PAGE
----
Friday, February 1, 2013

Some interesting truths to the gun debate...

I kind of quit debating the cause/effect of individual case studies because of the sheer number of variables which can be argued.  Take Chicago for example, very high crime rate and very tough gun laws but Chicago has a high number of poor and dependent however; if you take the case studies as a whole a few statistical trends do emerge.

1.  Small incremental changes to gun laws, like most being proposed right now, have no overall affect on violent crime or gun crime.

2.  Major draconian changes that drastically limit the overall volume of guns in circulation do tend to ultimately lower gun crime after a long period.  What they won't tell you is that overall violent crime actually goes up by a similar ratio.  It's actually worse but when you factor in a global recession, its about a wash.

3.  Anyone trying to make a point on either side almost always cherry picks numbers from violent crime vs gun crime and thus both sides use real numbers and appear to be right by their respective supporters.

4.  The major events that get everybody's attention and drive most legislation are actually relatively minor statistically.  When comparing the X in 100,000 deaths one is so much more likely to fall in his/her bath tub or get hit crossing the street than be a victim of a mass shooting.

5.  The follow-up legislation resulting from a specific event rarely address'es the actual cause.  Example.  The Brady bill assault rifle ban - James Brady was shot with a 22 cal but the follow-up legislation sought to control simi-auto center fire rifles that "looked like assault rifles"

6.  Local restrictions have the worst impact of all on violent crime. If every home had a sign indicating whether the residents were gun owners or not, which homes would most likely be victimized? If I'm a mugger/burglar and my neighboring community bans guns, I'm just going to where I'm less likely to get shot.

So there you have it.  Both sides actually argue ideology over results.

I guess my take is, why do we not focus on the overall violent crime numbers?  Isn't that what is important?  If you want to change violent crime, gun laws seem to have little impact.  It's really a cultural/economical thing.  With high unemployment you almost always see an increase in violent crime.  We play ultra-real video games where statistical majorities spend hours triggering our reward centers of our brain by killing people with no consequence.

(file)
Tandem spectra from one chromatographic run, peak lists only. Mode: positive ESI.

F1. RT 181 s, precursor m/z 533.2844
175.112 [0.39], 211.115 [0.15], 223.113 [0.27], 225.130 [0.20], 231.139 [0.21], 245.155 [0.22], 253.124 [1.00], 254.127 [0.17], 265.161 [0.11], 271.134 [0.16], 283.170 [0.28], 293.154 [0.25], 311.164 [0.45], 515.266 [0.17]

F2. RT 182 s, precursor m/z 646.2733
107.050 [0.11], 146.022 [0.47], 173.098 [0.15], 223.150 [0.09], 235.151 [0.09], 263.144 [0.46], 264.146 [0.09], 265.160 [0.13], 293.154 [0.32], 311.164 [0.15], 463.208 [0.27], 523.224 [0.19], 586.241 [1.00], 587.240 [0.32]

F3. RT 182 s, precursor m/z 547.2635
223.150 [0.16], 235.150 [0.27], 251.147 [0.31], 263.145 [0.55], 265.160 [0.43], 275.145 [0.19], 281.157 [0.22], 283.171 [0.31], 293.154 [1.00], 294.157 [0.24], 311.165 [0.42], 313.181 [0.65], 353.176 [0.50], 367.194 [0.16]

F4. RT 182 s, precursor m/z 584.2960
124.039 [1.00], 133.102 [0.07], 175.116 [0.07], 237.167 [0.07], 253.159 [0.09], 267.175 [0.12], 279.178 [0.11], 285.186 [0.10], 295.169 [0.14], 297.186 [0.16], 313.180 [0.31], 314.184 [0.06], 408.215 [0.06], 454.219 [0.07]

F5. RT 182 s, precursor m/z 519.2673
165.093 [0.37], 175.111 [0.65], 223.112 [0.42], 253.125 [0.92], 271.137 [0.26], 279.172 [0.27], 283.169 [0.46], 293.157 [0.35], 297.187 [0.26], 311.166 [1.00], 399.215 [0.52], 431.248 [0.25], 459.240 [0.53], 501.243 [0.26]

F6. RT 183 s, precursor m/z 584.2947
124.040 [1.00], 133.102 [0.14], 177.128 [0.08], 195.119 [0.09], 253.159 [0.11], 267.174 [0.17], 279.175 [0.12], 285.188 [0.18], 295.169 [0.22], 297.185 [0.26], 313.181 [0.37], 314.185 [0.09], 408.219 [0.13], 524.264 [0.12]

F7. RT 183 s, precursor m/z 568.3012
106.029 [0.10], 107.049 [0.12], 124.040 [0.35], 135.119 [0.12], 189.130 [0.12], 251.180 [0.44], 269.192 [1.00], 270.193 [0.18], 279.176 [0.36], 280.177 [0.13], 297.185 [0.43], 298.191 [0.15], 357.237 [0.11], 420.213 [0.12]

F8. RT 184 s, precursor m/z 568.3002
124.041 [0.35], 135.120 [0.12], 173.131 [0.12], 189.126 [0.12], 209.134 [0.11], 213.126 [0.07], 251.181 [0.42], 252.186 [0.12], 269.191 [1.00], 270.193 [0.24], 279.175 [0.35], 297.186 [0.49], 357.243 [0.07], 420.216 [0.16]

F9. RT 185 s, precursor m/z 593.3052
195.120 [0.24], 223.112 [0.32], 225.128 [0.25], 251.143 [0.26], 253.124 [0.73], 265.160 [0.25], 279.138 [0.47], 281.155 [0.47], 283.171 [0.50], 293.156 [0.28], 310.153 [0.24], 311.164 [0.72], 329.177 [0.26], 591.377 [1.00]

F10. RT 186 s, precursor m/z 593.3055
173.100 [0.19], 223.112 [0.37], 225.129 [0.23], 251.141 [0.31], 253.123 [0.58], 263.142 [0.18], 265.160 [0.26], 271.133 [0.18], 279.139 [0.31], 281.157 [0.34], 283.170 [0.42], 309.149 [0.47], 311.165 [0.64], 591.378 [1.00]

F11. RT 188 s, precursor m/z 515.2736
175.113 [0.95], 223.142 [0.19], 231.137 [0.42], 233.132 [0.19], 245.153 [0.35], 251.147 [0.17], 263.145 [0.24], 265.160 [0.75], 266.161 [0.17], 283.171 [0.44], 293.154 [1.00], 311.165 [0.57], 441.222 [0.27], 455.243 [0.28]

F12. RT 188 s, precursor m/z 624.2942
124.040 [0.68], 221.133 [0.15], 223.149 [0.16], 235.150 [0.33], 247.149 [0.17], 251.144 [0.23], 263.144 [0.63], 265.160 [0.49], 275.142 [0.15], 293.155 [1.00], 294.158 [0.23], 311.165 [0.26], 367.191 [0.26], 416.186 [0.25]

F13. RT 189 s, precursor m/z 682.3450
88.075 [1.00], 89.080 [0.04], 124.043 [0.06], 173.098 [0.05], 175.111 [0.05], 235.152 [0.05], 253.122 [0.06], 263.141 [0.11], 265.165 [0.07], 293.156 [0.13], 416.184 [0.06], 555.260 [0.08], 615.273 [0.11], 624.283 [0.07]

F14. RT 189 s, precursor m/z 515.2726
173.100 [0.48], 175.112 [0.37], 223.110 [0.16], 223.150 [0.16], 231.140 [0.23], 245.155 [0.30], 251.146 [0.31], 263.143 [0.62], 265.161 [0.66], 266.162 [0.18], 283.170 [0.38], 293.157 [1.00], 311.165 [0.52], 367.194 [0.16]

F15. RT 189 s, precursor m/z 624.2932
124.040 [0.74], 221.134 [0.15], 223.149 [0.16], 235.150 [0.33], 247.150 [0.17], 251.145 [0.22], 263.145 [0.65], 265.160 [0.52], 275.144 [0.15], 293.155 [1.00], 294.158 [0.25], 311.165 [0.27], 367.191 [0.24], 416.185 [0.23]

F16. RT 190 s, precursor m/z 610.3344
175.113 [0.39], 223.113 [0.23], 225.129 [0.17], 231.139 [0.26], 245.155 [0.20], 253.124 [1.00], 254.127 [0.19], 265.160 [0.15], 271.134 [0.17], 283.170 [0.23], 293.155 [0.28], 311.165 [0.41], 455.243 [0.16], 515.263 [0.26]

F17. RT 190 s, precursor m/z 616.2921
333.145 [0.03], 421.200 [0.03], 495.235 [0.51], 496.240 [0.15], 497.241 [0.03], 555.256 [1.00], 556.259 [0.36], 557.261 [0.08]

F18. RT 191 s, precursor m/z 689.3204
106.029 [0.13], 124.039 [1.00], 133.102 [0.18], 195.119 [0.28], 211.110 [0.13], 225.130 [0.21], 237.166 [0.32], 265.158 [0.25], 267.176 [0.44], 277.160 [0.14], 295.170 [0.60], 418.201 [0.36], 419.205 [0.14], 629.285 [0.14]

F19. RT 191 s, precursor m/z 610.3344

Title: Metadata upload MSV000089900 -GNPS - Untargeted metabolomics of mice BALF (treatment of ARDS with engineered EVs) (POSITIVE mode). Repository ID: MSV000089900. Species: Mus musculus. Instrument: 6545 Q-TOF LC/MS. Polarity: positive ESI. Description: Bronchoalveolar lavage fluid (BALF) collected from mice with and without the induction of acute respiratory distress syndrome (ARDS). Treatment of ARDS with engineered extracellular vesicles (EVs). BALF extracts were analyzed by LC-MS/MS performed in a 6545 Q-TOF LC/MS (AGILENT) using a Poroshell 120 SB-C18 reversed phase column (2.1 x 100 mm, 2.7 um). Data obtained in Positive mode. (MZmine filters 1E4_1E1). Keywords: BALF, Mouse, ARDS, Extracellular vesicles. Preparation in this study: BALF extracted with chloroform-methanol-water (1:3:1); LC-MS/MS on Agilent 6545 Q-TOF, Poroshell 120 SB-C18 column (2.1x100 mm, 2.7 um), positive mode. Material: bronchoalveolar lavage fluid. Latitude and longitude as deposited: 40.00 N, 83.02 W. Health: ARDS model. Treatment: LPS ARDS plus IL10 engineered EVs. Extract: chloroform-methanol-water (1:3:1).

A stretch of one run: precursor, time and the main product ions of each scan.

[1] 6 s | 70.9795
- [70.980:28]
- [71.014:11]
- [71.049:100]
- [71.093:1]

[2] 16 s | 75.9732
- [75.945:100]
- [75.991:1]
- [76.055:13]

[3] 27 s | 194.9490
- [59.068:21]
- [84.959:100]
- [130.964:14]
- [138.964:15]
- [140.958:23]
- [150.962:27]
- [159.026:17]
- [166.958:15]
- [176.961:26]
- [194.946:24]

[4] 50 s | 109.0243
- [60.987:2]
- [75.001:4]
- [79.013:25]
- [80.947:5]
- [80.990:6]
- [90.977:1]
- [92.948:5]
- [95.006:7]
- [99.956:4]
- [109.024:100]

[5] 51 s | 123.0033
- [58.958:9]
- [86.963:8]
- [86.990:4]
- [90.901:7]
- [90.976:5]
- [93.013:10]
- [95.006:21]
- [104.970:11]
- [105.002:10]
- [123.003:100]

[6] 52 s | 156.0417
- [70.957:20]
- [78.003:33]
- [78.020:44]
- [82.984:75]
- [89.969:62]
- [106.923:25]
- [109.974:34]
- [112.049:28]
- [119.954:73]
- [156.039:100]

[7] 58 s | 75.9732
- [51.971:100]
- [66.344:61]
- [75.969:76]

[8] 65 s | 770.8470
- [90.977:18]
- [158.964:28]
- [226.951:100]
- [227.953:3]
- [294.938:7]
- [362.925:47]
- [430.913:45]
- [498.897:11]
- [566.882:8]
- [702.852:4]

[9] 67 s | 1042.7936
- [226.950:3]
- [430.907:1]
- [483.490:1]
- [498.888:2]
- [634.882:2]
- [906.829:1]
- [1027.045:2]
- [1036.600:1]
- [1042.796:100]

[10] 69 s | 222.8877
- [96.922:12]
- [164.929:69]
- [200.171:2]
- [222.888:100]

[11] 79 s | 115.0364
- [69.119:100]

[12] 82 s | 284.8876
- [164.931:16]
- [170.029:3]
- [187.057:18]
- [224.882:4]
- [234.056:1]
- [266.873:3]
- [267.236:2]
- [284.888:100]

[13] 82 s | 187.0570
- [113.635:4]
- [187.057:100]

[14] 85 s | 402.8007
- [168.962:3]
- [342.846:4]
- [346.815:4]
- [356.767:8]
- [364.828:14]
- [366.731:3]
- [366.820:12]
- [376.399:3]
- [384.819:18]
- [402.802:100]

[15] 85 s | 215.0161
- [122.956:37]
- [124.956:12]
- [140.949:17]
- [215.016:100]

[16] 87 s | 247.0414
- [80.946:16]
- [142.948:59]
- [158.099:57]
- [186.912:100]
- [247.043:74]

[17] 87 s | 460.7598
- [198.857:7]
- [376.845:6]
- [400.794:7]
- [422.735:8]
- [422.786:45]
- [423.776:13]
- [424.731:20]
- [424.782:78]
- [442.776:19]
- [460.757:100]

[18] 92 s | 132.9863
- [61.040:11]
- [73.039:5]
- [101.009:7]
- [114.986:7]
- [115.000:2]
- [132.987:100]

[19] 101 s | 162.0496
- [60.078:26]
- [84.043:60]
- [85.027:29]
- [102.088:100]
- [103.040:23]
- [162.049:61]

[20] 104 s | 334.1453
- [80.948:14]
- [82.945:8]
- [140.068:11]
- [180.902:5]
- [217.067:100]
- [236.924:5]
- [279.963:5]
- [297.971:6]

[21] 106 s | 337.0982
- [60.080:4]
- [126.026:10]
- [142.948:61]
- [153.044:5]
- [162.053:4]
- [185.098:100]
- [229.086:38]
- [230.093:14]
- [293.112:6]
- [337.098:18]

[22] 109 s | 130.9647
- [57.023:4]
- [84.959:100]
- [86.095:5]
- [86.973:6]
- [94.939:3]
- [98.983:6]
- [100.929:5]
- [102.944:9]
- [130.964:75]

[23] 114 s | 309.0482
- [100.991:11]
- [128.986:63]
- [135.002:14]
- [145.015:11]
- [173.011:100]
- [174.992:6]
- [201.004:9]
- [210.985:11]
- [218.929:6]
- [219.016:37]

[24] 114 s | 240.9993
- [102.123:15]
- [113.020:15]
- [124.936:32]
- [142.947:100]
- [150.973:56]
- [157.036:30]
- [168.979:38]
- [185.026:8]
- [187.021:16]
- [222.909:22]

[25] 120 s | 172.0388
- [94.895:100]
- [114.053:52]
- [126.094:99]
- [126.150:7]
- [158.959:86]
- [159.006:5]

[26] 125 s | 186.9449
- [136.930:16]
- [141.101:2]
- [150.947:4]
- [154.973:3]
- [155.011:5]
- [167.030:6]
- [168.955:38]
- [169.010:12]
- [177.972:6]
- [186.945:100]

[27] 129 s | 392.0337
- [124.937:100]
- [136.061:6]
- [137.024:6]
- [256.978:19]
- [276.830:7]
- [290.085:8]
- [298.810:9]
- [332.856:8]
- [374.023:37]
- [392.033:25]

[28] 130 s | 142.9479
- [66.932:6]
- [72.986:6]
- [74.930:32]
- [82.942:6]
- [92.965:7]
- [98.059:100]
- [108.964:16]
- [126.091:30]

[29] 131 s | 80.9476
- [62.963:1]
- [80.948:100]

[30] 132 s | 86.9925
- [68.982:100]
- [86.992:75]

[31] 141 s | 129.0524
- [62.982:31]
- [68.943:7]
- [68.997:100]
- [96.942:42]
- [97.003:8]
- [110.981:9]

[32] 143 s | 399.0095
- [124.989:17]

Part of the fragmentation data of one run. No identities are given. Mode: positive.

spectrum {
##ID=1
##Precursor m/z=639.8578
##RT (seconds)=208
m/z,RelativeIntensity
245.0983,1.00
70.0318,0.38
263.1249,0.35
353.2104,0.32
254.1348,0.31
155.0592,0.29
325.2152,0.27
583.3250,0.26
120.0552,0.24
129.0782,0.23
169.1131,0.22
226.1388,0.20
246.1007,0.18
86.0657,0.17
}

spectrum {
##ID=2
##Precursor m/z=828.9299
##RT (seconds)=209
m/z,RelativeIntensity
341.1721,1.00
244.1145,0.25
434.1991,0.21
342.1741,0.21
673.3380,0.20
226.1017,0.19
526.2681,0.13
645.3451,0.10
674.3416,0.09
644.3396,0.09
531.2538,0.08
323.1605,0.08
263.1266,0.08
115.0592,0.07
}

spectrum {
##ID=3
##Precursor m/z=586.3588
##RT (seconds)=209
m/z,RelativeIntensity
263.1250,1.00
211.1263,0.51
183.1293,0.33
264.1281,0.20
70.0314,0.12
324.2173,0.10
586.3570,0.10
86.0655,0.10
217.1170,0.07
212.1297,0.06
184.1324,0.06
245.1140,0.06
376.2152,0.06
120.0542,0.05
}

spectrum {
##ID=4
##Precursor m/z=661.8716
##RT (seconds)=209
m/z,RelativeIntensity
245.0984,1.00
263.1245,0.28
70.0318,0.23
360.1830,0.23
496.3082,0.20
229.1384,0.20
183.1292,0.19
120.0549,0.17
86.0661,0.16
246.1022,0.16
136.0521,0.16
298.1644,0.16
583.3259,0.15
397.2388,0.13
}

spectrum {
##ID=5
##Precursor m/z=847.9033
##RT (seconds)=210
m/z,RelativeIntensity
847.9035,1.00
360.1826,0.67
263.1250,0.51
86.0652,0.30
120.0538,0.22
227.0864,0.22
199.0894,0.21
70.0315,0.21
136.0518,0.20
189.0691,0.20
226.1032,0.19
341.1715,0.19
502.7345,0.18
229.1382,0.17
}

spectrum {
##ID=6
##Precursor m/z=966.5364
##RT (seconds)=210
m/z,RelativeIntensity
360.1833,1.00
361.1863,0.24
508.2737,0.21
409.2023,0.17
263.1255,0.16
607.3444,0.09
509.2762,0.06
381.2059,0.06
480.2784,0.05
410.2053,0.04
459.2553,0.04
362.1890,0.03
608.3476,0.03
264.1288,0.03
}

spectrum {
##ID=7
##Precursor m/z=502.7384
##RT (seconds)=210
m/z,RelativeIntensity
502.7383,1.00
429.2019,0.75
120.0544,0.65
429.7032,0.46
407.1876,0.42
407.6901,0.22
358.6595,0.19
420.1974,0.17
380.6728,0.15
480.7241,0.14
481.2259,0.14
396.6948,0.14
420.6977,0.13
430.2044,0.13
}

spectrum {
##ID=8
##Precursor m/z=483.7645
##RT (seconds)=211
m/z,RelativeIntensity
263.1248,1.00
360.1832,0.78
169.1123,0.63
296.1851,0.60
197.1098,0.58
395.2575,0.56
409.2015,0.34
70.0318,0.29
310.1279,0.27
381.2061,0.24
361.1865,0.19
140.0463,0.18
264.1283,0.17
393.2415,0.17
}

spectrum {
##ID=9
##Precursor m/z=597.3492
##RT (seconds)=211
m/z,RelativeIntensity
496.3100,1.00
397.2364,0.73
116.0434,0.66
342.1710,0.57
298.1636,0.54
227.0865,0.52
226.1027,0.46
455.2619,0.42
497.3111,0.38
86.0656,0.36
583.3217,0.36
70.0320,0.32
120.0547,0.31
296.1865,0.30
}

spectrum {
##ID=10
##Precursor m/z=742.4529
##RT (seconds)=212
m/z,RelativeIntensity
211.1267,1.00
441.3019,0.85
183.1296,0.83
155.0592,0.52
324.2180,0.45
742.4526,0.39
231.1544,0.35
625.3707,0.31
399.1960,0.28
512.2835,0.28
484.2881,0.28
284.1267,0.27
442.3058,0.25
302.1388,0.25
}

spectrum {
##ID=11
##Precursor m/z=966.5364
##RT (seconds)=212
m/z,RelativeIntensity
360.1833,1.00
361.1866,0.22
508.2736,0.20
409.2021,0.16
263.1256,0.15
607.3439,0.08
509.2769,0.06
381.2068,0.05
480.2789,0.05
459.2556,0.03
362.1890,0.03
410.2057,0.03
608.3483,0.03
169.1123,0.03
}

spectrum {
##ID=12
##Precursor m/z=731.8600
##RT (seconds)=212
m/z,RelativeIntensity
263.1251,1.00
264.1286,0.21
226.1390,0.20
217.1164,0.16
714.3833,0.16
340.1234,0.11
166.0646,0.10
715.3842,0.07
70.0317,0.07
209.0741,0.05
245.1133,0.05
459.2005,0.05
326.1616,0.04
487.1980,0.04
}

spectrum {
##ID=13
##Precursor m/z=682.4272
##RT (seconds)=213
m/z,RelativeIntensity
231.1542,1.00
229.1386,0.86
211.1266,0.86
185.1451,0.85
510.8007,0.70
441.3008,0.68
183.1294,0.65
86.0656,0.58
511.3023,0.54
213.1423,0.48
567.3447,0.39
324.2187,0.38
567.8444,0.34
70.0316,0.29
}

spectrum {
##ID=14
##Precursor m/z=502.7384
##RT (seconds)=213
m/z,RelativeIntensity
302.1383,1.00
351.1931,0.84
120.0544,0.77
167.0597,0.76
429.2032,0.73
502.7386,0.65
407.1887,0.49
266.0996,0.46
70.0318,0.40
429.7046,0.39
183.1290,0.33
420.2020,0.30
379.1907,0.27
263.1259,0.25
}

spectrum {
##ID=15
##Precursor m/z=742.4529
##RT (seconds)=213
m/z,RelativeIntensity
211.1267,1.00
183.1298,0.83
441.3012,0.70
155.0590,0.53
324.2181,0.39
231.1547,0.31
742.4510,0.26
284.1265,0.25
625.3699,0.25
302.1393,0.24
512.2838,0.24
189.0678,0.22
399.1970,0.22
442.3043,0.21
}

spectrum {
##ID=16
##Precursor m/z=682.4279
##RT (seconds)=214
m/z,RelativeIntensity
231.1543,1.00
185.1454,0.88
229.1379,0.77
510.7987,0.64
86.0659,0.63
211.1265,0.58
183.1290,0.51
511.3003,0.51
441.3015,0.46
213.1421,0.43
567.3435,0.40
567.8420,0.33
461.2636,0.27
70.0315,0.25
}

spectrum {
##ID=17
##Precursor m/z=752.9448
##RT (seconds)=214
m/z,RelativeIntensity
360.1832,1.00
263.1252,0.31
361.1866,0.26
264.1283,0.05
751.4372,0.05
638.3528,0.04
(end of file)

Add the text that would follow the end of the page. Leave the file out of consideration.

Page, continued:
Thursday, May 10, 2012

My Political View On Gay Marriage

For centuries, possibly thousands of years and for the overwhelming majority of civilization,  marriage has been defined as a life long commitment between a man and a woman.  That is the historical definition.  Let us not quibble over it but rather accept the reality of what is.  If two people of the same sex wish to emulate this covenant then modern society faces the prospect to defining the arrangement.  We could.  A. expand the traditional definition of marriage or B. call it something else altogether.  In most cases we add a designation or class to marriage by calling it "gay marriage" and thereby create a hybrid of the two options.  To me creating this hybrid does not redefine the basic term "marriage" meaning between a man and a woman.

My marriage is sanctified by my Christian faith not what my government tells me.  If tomorrow I were to receive a letter from the government either state or federal saying that my marriage certificate was void, I would consider myself no less married than I was the day before.  I made my commitment before my wife and God and would continue to honor it to the best of my ability for the rest of my life.  With that said, my government presently chooses to recognize that commitment and offer me the benefits of a civil contract or union with my spouse.  This allows us to define combined property rights and the ability for us to be of one voice on in legal matters.

Regardless of one's position on whether homosexuality is right or wrong morally, I can see no reasoned objection as to why our government should prevent others from entering into a similar civil contract. If we as Christians are offended by the use of the term "marriage" then I recommend it be called something else by the government such as a civil union.  Some argue that America is a Christian nation and that it should not condone the use of civil unions.  To them, I would say first I'm glad that we are a Christian nation and second I'm also glad that our government does not pick and choose the denomination for us.   The idea that our government can dictate our morality is fine and dandy for some because they live in a present majority.  What if we, as Christians, no longer had that majority?  I would not want to live under a government that would force a different morality on me.

Thursday, March 15, 2012

The Obama administration's new fondness of low oil prices.